Horror, Comedy, Social, Media, Bodies, Bodies, Bodies

Admittedly, it was a tall order for the renowned director, actress and author, marking her U.S. feature film debut with this bloody satire starring Pete Davidson, Amandla Stenberg, Lee Pace and Oscar nominee Maria Bakalova.

“I wanted to approach it as a commentary on the times we live in and Gen Z – but also myself because I’m totally addicted to my phone,” cracks the director who made her critically acclaimed directorial film debut in 2019 with Instinct, starring Game of Thrones’ Carice van Houten.

Set over 24 hours on a dark and stormy night, seven bored, privileged and totally incompatible friends throw themselves a “hurricane party”. Gathered in a remote mansion, they play a party game called Bodies, Bodies, Bodies – a twisty take on Murder in the Dark – resulting in bloody consequences.

Taking a deep dive into the lives of these rich young Americans proved a steep learning curve: “Coming from Amsterdam, I knew I had to do a lot of research because we were trying to create these American characters where there is a very specific class system and education is not free like in my country, so I found it pretty daunting,” admits Reijn.

“So, when I really got into the culture, it was like a horror movie by itself,” she laughs. “But it’s also fertile ground to create these interesting relationships with drama and comedy. My goal with the film was to examine human nature and group behaviour and do it in a fun, light and entertaining way.”

At 46-years old, Reijn understood her age would be a handicap in fully understanding the youth culture as outlined in Kristen Roupenian’s story, co-writing the script with Sarah DeLappe.

“I had a young playwright writing the script with me, which of course came in very handy when wanting to make a film about this young generation,” she says.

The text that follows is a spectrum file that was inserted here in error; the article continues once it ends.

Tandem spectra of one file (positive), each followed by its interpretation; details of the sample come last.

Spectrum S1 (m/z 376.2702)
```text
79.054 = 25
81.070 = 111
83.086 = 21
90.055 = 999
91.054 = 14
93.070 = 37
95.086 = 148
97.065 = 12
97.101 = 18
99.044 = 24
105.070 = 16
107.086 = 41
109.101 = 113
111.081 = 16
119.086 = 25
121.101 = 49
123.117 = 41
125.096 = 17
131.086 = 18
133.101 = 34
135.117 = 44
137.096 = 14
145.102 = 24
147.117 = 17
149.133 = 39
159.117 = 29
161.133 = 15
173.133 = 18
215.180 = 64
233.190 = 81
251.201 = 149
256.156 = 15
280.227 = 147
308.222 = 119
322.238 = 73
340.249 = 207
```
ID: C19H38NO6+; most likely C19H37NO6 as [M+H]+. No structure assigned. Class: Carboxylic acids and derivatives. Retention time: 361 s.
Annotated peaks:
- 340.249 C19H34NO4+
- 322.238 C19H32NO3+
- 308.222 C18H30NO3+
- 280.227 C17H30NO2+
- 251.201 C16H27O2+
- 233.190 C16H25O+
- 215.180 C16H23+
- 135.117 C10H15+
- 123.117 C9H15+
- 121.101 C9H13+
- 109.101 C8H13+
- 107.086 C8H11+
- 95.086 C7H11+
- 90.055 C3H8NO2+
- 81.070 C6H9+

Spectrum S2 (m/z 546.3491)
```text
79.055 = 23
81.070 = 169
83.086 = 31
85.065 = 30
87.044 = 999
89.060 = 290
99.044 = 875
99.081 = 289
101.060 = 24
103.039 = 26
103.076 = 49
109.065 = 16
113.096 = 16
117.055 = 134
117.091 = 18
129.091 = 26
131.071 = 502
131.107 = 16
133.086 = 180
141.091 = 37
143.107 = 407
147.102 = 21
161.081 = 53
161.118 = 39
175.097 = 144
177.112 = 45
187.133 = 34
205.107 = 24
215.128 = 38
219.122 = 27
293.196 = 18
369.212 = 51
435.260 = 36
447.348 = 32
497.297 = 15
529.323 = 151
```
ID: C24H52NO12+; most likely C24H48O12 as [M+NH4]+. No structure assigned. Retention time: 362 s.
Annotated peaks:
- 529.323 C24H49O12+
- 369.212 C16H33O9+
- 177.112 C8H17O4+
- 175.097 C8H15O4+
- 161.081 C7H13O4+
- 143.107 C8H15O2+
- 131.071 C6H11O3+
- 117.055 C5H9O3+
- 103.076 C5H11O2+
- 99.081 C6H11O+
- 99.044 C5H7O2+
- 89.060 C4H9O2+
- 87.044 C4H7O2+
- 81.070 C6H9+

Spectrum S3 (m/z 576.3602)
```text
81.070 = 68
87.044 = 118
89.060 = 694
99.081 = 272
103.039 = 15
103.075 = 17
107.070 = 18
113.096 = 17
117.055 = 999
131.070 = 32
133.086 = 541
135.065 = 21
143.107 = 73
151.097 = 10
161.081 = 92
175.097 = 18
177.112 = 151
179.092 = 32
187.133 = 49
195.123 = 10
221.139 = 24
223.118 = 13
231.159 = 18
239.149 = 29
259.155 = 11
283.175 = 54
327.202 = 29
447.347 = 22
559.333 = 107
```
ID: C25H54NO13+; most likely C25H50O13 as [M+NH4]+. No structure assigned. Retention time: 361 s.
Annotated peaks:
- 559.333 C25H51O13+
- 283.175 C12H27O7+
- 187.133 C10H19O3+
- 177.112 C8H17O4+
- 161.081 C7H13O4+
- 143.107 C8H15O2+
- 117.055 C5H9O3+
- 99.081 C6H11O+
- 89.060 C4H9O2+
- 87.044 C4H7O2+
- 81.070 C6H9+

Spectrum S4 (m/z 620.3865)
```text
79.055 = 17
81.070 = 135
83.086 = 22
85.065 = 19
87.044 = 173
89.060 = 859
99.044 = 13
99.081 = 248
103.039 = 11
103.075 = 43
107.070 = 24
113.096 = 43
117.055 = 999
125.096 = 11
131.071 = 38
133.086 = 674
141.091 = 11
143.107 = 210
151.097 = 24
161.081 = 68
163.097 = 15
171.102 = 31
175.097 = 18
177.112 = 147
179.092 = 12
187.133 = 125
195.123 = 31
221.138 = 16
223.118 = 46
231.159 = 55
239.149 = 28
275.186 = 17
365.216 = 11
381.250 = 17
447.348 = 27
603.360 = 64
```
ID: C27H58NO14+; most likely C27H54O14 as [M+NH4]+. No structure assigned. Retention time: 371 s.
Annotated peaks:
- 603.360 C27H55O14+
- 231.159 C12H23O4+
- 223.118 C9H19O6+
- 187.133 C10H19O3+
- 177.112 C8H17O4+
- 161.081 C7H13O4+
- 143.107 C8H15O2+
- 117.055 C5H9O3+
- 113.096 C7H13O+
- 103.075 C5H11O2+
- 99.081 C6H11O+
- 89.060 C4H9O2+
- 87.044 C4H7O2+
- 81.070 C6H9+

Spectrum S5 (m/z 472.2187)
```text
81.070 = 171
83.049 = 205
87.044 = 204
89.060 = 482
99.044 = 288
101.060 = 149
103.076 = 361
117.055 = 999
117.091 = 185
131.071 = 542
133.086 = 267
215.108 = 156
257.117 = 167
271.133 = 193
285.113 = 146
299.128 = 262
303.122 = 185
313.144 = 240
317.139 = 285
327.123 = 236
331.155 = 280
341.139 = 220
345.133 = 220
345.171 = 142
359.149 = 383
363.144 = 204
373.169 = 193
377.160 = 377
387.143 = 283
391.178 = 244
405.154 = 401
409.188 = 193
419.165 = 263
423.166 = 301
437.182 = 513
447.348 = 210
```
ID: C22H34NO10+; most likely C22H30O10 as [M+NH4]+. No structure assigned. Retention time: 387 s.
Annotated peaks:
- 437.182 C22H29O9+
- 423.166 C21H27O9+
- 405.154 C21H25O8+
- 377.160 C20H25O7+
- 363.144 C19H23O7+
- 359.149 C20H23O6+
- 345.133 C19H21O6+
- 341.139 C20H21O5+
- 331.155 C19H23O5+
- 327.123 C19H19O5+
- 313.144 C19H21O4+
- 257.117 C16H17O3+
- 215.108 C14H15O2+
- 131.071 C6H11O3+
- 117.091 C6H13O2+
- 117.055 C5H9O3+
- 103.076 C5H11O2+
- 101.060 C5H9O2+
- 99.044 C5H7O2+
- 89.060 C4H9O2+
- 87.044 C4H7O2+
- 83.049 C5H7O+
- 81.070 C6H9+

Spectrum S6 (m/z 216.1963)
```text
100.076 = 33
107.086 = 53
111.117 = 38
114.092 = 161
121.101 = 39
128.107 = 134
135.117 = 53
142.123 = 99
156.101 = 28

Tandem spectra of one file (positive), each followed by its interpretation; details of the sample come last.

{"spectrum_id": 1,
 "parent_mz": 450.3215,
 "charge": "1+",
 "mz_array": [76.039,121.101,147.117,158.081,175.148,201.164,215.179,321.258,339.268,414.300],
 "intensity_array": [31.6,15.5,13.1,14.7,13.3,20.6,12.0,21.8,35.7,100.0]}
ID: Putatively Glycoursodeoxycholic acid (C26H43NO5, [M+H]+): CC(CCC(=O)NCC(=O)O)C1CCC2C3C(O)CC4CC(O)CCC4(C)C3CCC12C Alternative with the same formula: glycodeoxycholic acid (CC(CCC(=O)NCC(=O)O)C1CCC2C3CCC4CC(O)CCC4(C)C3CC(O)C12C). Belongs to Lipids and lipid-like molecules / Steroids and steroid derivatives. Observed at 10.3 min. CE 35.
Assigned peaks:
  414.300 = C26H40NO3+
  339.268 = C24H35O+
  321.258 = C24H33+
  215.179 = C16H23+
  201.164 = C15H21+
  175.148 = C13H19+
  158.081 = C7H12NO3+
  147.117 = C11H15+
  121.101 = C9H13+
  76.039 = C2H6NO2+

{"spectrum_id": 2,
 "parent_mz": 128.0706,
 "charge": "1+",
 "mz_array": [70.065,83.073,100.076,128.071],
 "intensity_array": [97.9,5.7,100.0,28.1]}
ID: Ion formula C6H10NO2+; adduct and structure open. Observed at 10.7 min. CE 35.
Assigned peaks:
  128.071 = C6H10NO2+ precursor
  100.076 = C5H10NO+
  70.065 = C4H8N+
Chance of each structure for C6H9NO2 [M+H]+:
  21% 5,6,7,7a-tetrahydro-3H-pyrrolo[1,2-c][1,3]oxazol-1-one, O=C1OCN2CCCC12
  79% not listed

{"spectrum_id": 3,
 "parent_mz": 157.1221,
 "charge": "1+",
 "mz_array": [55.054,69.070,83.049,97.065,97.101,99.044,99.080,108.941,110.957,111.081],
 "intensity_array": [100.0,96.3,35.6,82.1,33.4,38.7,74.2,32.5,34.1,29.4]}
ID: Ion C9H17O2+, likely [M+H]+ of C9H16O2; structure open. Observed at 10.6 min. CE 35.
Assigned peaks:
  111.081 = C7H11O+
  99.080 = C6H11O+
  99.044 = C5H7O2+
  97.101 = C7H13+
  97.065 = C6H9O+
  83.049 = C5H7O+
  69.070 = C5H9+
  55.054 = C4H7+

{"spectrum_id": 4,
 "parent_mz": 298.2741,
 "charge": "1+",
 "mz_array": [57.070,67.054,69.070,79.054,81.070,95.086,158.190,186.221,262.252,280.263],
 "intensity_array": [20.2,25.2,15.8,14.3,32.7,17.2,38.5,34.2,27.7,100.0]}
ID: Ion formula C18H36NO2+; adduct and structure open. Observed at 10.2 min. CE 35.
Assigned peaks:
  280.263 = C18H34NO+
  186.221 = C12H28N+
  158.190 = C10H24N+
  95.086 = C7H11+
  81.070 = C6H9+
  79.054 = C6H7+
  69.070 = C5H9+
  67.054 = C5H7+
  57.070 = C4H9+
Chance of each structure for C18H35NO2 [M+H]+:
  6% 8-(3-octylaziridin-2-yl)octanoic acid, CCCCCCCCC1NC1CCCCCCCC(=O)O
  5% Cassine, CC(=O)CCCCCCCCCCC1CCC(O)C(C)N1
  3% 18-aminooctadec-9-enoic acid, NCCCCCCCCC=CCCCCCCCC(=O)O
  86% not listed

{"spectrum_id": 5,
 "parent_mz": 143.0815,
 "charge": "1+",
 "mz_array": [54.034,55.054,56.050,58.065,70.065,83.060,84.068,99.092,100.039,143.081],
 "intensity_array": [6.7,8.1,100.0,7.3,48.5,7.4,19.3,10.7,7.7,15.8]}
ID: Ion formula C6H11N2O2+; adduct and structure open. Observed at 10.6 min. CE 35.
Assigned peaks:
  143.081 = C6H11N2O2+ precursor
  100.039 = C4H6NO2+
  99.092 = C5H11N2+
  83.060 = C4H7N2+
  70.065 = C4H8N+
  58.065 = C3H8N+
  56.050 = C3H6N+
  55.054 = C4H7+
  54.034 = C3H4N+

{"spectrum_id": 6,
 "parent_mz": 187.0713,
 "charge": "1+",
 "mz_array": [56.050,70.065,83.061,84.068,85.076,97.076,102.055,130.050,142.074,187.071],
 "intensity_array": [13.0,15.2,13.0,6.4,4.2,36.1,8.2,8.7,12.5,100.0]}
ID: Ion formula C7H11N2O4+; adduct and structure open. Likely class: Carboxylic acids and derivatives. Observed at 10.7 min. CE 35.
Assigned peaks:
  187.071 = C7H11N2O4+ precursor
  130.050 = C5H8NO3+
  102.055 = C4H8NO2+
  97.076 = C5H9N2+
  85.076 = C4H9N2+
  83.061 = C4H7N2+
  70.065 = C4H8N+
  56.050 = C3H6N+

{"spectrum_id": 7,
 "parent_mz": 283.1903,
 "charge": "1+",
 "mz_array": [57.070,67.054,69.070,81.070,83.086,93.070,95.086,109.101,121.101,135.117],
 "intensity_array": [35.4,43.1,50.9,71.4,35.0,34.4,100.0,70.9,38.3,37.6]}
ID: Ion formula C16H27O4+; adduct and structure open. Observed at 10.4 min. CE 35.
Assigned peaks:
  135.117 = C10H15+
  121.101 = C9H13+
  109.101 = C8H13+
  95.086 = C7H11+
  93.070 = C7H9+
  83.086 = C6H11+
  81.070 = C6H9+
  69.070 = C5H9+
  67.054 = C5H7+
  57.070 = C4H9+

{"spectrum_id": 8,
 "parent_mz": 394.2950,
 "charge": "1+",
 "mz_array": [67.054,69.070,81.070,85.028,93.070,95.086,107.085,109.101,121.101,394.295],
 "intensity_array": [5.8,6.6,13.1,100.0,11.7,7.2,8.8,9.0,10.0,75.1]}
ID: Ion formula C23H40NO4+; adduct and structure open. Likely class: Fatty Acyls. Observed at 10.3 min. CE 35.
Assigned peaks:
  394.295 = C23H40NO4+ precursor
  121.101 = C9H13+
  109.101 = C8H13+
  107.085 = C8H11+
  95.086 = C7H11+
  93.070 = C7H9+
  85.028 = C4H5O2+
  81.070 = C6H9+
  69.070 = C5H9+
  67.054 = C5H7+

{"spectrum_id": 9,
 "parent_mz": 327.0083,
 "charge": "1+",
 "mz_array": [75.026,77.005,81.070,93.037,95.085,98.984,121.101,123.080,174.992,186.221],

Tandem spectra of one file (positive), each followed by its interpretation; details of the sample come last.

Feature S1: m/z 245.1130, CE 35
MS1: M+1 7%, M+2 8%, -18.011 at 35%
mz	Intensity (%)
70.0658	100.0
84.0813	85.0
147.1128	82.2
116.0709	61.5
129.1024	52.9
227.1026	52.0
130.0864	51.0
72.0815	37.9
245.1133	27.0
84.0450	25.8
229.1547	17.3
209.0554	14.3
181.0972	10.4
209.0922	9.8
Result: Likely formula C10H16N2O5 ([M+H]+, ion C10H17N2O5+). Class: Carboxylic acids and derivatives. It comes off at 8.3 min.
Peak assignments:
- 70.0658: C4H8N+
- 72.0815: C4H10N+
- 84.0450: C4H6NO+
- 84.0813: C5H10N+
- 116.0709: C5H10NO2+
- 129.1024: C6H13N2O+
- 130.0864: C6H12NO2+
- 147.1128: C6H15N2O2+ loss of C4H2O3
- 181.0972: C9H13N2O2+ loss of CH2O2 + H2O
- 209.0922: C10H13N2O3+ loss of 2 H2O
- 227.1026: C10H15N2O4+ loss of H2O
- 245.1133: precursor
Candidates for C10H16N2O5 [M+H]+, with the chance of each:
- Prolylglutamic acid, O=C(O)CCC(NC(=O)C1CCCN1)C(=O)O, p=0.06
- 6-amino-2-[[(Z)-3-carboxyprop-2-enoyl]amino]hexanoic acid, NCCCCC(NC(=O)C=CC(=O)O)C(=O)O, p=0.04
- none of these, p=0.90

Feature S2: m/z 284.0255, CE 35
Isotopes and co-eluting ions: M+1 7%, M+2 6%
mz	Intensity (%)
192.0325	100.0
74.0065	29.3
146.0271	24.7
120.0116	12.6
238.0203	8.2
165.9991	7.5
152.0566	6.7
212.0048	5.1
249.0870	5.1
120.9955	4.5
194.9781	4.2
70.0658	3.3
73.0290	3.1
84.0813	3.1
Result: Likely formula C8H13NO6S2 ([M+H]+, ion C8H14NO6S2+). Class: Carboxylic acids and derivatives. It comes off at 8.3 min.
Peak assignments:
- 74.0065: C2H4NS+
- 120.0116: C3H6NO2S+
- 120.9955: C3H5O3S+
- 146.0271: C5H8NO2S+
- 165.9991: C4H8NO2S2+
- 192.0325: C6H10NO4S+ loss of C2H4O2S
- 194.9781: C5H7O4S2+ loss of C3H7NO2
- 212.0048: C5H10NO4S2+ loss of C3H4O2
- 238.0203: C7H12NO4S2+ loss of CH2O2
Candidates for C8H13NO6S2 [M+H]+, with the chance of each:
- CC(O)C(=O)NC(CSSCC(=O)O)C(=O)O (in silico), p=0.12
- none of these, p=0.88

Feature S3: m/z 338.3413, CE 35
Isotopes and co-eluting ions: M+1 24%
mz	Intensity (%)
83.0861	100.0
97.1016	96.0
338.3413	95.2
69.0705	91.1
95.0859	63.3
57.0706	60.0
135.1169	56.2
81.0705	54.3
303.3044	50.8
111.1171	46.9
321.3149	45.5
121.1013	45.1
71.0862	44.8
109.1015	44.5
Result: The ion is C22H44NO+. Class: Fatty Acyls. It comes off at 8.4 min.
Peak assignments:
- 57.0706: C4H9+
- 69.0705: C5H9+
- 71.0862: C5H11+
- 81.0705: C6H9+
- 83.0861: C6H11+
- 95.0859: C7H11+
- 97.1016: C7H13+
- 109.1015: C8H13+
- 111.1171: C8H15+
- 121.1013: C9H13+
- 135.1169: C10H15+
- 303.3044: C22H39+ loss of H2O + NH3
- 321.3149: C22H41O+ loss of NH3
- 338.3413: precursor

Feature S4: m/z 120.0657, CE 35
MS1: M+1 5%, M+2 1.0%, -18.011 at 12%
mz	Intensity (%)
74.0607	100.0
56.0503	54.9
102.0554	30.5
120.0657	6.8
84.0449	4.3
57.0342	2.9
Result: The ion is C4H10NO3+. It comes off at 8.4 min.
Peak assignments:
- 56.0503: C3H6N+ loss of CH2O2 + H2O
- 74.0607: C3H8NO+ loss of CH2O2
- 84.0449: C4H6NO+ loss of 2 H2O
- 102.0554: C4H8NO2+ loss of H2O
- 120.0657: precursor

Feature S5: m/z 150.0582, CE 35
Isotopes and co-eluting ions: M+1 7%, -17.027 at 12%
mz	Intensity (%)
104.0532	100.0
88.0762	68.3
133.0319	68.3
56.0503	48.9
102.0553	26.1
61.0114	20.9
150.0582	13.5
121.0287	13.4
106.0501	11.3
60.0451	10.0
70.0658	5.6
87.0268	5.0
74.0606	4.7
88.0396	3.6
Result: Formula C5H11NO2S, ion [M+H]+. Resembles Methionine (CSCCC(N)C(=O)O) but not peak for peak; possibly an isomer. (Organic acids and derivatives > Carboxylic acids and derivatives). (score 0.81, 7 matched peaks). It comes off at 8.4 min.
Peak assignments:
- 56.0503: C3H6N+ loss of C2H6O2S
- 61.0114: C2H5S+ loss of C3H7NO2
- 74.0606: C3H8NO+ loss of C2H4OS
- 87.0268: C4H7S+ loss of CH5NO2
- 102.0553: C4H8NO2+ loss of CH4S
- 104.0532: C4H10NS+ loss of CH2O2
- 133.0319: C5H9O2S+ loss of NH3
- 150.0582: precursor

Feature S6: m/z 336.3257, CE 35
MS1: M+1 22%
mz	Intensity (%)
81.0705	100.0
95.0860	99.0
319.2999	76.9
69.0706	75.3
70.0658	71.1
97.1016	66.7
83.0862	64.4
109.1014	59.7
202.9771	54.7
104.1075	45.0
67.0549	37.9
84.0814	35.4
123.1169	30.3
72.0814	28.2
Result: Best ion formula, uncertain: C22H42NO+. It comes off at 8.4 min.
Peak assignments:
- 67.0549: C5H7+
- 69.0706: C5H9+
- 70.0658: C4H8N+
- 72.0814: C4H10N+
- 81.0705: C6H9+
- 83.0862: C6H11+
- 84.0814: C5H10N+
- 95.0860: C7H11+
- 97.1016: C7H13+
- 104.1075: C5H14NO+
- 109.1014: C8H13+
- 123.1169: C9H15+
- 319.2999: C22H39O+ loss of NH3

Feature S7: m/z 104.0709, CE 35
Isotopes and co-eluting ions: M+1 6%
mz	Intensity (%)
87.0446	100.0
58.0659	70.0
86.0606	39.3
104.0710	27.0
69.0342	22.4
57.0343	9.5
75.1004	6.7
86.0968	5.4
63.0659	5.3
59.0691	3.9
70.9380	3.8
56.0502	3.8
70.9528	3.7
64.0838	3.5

Smartly utilising the real life social media experiences of her young cast, including Rachel Sennott, Chase Sui Wonders and Myha’la Herrold, the director actively encouraged their input.

“Of course, I asked them everything, like ‘What is your taste in music?’ And they were sending me playlists. ‘How do you speak? Is this dialogue believable to you? Do you want to add something?’

“Whenever we had lunch or dinner, I would literally take notes of the words they were saying, or how they would interact; to me, it was super important that the friendships be believable because it’s very easy to make a cliche film about social media. I really wanted to be authentic and chaotic and wild and real and sensuous and sexy and ‘of the now’. So, I collaborated with them and really leaned on them as well, because it’s their film,” she says of the movie which was shot in a spooky mansion in Chappaqua, upstate New York, a veritable house of horrors replete with rats, spiders and inexplicable noises.

Pete Davidson was always top of Reijn’s casting wish list: “When Sarah and I were writing the script. I always wanted Pete as David. He was my first choice, and the first person that plopped into my mind. Of course, he’s an insane talent as far as comedy and stand up and Saturday Night Live, but even though I thought he had a great acting talent, he’s always used in a goofy, funny stoner kind of way in the films that he’s in. And I thought, ‘No, no, no’, I want to make him dark, she emphasises.

“I wanted to make use of a different side of him, and he was really open to that. He really wants to examine being a very serious actor as well, so I loved working with him. And, like me, he also comes from the stage. He did Angels in America and so I felt that kind of connection with him, like him being a sort of father to the whole group when we were shooting. And that was just so funny because I also related to that,” she says of Davidson, despite the fact that he’s only 28 years old.